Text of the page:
20+ Allusion Examples – PDF

In order to keep your writing more interesting and more easily understandable, you have to find ways to relate your words to your readers. The output of you present after your writing process must at least relatable or understandable to your audience, otherwise it will all be a waste. In that case, you must find other ways or styles of writing that can help you convey your message in a more unique way.

Although you have a dominant writing style you are quite used of, adding other styles into the mix will only help make your output more interesting. Sprinkling unique styles and ways of writing in your output can help make your message clearer and understandable to your readers. And if that is the case, the purpose and goal of your output, whether it is meant to inform, educate, entertain, etc. will be met. allusion examples

What is an Allusion?

As mentioned earlier, you have to find meaningful and effective ways to improve your overall writing output. Although you have already practiced a certain style, you still have to incorporate different techniques to make sure you have the best output. With that said, figures of speech or figurative language is important. Figures of speech are words or phrases that help the writer make his/her point in a non-literal sense for rhetorical or vivid effect.

With that in mind, an excellent type of figurative language is called an allusion. Allusion is a figure of speech that allows the writer to make an implied or indirect reference to a person, event, or thing or to a part of another text. This means that allusions makes the author capable of indirectly refer to something that is presumably known to everyone, specifically the target audience. Allusions make it easier for the author to relate what he/she is trying to point out through referencing known knowledge.

Allusion comes from the Latin word allusio that means “a play on words” or “game” and was derived from the Latin word alludere, meaning “to play around” or “to refer to mockingly.” With that, you can easily understand what is an allusion and what it is for. Allusion is basically a play with words that will help you make your output more interesting and even easily to catch up on. Since you use an allusion to refer it to known knowledge, it becomes relatable to your audience. Thus, allusion is an effective way to help you get your point across creatively, efficiently and effectively.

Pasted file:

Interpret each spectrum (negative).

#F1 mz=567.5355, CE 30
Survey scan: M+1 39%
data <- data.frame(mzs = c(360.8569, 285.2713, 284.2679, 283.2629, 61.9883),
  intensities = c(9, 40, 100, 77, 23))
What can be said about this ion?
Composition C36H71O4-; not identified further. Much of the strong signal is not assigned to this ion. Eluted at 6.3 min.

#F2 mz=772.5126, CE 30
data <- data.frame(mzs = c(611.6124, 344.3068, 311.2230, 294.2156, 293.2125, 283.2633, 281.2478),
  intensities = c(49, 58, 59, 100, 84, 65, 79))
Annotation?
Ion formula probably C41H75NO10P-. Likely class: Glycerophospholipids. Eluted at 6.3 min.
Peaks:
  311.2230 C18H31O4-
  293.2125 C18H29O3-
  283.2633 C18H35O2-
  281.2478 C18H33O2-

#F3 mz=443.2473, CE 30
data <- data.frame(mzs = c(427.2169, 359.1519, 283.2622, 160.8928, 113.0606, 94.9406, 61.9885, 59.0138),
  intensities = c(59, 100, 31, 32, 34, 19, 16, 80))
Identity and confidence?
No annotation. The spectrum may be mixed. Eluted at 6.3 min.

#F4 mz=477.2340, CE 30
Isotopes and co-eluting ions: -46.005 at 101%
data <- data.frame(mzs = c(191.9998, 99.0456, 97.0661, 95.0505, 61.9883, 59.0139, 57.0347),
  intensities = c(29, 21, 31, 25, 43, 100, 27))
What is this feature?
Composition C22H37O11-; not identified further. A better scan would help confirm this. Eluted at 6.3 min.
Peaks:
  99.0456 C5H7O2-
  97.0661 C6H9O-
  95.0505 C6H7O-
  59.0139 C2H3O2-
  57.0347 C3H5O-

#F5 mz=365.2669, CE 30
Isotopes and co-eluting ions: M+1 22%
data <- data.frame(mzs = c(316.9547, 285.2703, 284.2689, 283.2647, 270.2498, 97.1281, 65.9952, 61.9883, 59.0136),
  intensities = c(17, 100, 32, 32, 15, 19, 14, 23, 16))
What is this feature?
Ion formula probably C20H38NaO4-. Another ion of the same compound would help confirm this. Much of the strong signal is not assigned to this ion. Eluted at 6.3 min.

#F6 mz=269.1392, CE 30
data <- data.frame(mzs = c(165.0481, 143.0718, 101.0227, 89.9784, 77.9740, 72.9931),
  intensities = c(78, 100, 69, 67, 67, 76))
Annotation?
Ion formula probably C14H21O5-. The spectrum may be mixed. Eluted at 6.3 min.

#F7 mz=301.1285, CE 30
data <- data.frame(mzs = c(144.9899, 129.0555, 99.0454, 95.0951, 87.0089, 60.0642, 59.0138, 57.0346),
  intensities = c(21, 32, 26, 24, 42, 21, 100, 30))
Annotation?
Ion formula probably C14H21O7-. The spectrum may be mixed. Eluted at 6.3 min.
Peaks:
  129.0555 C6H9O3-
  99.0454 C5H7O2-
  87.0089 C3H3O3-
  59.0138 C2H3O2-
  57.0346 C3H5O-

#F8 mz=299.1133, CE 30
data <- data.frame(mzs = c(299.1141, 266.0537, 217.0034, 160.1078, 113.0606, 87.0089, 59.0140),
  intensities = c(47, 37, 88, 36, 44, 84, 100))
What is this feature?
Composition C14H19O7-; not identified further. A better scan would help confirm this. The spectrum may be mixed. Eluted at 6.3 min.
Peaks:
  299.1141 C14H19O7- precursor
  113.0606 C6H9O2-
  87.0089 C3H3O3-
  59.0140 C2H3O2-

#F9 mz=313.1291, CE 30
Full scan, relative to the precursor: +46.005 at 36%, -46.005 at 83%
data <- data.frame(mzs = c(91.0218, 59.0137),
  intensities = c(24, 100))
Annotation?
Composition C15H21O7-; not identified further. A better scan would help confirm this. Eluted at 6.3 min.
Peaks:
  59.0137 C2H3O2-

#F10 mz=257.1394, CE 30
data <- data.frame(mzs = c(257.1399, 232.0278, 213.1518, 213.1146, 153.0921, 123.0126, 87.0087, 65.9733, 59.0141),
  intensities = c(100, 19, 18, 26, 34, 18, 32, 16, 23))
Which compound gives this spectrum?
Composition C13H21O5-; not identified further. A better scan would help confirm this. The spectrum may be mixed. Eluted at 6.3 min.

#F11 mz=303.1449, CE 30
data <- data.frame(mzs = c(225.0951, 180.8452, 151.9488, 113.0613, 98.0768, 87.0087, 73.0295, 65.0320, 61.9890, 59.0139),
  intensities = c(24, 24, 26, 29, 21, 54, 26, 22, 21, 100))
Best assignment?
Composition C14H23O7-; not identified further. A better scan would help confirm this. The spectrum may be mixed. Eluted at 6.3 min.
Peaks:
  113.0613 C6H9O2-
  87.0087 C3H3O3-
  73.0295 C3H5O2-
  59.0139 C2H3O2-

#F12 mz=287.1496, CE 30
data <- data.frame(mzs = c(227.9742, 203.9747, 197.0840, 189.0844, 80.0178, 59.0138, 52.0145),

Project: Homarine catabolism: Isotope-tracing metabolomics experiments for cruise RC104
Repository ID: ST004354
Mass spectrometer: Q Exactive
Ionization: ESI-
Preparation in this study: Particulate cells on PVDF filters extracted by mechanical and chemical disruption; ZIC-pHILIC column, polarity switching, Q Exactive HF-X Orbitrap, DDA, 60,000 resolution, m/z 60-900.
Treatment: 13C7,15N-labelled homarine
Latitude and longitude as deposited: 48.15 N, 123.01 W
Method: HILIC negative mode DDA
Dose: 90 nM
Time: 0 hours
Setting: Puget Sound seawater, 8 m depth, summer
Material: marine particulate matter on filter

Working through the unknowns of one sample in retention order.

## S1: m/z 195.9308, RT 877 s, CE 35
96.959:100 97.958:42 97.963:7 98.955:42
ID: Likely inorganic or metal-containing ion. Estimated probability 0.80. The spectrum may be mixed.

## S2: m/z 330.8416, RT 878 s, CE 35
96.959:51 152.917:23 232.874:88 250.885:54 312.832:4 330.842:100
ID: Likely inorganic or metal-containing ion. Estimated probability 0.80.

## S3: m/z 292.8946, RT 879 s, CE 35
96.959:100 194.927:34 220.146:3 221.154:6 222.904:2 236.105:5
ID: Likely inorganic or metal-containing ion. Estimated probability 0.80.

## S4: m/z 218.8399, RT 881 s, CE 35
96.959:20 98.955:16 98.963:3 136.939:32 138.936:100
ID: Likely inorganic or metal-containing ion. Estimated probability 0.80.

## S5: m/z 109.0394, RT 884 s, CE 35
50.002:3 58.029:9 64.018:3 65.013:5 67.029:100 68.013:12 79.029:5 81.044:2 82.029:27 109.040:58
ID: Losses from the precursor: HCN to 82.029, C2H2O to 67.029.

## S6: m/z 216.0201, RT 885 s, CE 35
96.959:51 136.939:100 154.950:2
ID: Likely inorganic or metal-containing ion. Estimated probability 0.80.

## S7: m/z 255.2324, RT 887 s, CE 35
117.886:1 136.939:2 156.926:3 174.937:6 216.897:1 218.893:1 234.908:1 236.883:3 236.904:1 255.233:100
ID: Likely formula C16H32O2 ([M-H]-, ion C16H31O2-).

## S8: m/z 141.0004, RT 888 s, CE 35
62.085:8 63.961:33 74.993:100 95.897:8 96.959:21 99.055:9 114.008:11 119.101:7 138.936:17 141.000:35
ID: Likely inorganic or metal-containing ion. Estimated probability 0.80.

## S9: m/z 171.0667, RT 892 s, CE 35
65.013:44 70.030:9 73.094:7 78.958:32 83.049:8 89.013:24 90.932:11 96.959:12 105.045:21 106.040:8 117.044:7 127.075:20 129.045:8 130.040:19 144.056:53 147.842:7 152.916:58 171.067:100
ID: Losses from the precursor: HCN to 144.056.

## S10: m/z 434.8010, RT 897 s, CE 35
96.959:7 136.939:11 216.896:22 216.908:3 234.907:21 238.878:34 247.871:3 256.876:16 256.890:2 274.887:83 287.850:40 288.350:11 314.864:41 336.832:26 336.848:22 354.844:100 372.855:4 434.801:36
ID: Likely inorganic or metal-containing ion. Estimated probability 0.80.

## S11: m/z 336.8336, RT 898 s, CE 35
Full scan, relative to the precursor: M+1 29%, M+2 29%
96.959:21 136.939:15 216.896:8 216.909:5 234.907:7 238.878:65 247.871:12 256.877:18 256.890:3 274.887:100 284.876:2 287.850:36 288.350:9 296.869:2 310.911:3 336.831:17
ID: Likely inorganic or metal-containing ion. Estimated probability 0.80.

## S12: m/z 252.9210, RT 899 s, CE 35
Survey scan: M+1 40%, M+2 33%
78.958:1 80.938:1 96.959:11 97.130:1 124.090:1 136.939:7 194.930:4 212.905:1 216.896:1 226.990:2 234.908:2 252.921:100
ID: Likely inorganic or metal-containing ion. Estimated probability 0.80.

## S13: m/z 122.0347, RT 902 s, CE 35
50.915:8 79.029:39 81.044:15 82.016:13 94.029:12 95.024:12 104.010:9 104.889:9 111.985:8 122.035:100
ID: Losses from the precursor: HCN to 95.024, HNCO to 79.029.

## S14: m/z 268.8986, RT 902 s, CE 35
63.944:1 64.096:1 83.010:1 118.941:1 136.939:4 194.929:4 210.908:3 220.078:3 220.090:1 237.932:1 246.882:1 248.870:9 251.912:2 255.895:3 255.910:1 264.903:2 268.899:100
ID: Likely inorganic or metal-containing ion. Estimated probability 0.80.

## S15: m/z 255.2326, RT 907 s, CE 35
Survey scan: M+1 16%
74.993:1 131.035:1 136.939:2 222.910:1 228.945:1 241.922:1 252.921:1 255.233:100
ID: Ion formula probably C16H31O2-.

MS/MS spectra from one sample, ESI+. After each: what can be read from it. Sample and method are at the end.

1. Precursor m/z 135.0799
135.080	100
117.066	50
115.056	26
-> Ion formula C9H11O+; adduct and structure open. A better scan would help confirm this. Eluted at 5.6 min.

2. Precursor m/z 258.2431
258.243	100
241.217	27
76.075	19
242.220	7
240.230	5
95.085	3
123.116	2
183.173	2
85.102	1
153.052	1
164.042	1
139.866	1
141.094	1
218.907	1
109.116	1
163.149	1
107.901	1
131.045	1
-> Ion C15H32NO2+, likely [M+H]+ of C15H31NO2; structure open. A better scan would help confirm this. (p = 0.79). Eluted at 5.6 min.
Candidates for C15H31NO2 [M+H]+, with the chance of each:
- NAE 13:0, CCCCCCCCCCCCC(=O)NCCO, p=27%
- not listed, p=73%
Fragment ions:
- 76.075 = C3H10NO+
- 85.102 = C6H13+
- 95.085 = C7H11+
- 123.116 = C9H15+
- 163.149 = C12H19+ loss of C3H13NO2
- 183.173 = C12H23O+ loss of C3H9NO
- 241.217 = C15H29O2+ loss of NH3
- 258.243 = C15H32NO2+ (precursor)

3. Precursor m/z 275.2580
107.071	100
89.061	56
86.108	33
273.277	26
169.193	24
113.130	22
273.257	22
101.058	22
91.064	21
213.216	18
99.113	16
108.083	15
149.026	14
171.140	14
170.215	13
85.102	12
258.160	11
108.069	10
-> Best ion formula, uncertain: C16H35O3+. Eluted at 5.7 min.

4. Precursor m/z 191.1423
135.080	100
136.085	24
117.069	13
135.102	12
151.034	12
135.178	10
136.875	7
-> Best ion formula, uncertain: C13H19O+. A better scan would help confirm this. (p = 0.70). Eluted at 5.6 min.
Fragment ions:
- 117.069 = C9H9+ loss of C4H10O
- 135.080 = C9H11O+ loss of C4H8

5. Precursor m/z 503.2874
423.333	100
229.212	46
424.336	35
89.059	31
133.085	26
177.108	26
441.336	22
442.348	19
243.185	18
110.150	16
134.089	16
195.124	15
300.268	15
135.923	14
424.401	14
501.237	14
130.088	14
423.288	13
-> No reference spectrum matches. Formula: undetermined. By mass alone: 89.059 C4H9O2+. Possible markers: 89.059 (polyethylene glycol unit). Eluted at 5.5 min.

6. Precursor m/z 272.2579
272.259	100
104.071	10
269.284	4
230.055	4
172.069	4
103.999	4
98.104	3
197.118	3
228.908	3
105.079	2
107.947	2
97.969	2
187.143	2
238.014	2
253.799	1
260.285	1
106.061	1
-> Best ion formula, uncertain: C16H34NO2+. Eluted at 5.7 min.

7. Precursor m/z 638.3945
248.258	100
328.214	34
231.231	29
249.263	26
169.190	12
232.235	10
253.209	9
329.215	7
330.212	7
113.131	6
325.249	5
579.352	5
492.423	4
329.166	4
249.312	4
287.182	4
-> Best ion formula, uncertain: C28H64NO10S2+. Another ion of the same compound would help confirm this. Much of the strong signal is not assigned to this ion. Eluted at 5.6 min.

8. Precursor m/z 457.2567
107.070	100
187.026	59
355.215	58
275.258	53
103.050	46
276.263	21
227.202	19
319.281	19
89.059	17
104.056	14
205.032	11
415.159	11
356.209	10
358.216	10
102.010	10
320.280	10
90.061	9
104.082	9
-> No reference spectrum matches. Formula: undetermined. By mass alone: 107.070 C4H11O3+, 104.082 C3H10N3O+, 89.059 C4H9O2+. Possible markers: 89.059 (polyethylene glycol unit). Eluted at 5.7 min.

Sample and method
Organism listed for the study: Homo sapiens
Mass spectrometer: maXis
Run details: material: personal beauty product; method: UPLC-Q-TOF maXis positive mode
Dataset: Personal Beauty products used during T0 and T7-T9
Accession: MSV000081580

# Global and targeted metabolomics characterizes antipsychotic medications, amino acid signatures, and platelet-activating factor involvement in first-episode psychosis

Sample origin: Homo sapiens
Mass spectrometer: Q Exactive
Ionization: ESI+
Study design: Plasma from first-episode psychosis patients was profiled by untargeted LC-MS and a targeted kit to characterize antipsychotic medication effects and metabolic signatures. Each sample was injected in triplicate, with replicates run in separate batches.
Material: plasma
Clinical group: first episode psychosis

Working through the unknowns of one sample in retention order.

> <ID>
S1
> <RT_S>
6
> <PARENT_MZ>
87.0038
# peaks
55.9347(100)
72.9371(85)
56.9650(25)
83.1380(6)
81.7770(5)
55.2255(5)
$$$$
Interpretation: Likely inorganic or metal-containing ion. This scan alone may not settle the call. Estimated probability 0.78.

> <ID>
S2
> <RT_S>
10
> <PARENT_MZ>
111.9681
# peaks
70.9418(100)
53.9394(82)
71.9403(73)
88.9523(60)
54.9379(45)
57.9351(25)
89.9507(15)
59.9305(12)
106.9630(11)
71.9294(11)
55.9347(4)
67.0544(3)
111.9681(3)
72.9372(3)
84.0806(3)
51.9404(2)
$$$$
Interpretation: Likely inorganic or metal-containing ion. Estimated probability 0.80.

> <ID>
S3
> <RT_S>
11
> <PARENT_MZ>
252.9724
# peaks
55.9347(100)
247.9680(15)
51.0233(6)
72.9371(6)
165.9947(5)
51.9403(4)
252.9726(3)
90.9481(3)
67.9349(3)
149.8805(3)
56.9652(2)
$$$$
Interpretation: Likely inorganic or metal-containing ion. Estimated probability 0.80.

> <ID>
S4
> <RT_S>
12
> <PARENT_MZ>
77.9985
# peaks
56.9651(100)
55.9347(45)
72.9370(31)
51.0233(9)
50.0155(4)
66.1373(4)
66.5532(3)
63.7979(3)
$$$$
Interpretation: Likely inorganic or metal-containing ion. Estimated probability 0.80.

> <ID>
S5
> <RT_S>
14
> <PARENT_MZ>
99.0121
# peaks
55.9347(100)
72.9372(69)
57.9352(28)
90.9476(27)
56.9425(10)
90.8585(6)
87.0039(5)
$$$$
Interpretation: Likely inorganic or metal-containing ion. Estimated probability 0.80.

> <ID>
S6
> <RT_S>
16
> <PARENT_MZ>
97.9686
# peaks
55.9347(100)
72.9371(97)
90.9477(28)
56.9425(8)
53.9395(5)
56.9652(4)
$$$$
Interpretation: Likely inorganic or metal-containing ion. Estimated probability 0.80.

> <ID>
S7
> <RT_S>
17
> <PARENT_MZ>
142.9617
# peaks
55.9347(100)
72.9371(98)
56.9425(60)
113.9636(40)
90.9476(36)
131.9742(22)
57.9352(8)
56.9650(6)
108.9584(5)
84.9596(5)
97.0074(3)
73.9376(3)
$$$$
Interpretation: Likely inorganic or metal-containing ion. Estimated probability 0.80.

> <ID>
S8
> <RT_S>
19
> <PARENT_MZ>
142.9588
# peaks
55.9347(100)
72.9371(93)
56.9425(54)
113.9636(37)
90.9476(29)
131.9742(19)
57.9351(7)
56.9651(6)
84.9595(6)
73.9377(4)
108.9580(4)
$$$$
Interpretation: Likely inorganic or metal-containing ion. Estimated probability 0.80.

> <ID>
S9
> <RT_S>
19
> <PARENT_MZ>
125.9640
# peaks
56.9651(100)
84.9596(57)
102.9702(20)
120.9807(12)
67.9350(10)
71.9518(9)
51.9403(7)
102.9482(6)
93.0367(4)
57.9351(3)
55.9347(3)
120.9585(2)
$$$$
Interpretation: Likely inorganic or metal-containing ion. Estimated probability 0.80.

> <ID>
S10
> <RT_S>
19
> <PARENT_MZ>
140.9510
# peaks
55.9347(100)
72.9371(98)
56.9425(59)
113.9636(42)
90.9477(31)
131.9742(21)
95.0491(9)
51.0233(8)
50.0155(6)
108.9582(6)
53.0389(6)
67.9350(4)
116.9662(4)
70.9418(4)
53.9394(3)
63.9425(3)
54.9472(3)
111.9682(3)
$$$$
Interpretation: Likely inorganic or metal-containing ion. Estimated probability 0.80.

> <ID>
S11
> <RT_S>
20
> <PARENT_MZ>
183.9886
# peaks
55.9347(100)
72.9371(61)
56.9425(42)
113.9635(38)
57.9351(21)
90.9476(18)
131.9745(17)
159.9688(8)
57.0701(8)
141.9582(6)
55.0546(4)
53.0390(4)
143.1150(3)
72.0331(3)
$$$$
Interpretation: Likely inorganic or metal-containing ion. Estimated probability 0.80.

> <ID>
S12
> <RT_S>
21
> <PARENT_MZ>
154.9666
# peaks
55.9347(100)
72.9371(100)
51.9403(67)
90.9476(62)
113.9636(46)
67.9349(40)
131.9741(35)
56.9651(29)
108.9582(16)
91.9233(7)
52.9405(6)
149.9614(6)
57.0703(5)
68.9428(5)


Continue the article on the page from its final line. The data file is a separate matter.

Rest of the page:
It can also be used as a direct and straightforward way for you to enhance your text through giving further meaning. With its flexibility, it can also be used to make complex sense to insert ironic or sarcastic remarks by comparing one thing to something that is dissimilar. However, as time progresses so does allusion; meaning, it can reveal the subconscious assumptions and biases of both the author and readers. Thus, an allusion is a useful and effective way of spicing up your writing output through indirect references in order to enhance and add complex yet understandable sense to your text.

Allusion Notes Example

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Allusion Practice Worksheet Example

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Allusion Study Guide Example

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Allusion Handout Example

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Allusions PowerPoint Example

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Allusions in Songs Example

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Types of Allusion

As you know by now, allusion is a word or phrase that allows you to indirectly refer to a person, event, thing, etc. in order to make relate your idea or add further meaning, and so on to your text. With this is  mind, before you start using allusion in your write-ups, you need to know about what type of allusion is perfect fro certain instances. Hence, a list of the different types of allusion is listed below:

1. Biblical Allusion

As the name would suggest, a biblical allusion is taken from or based on the texts of the Bible. The indirect references you add to your write-up that can be traced back to what is written in the Bible is automatically a biblical allusion. Religious indirect references are also considered as biblical allusions. Here are some examples:

  • He was a good samaritan yesterday when he helped the lady start her car.
  • It’s been raining so long that pretty soon we’re going to need an arc.
  • She turned the other cheek after she was cheated out of a promotion.
  • This place is like a Garden of Eden.

2. Literary Allusion

Same as the biblical allusion, literary allusion indirectly refers to known literary works. However, this can only be effective when the literary you are trying to refer to are known to your readers; otherwise, it will just cause misunderstanding. Therefore, literary allusions are words or phrases from famous or common literary works that you use in order to make more sense to your text. Here are some examples for literary allusion: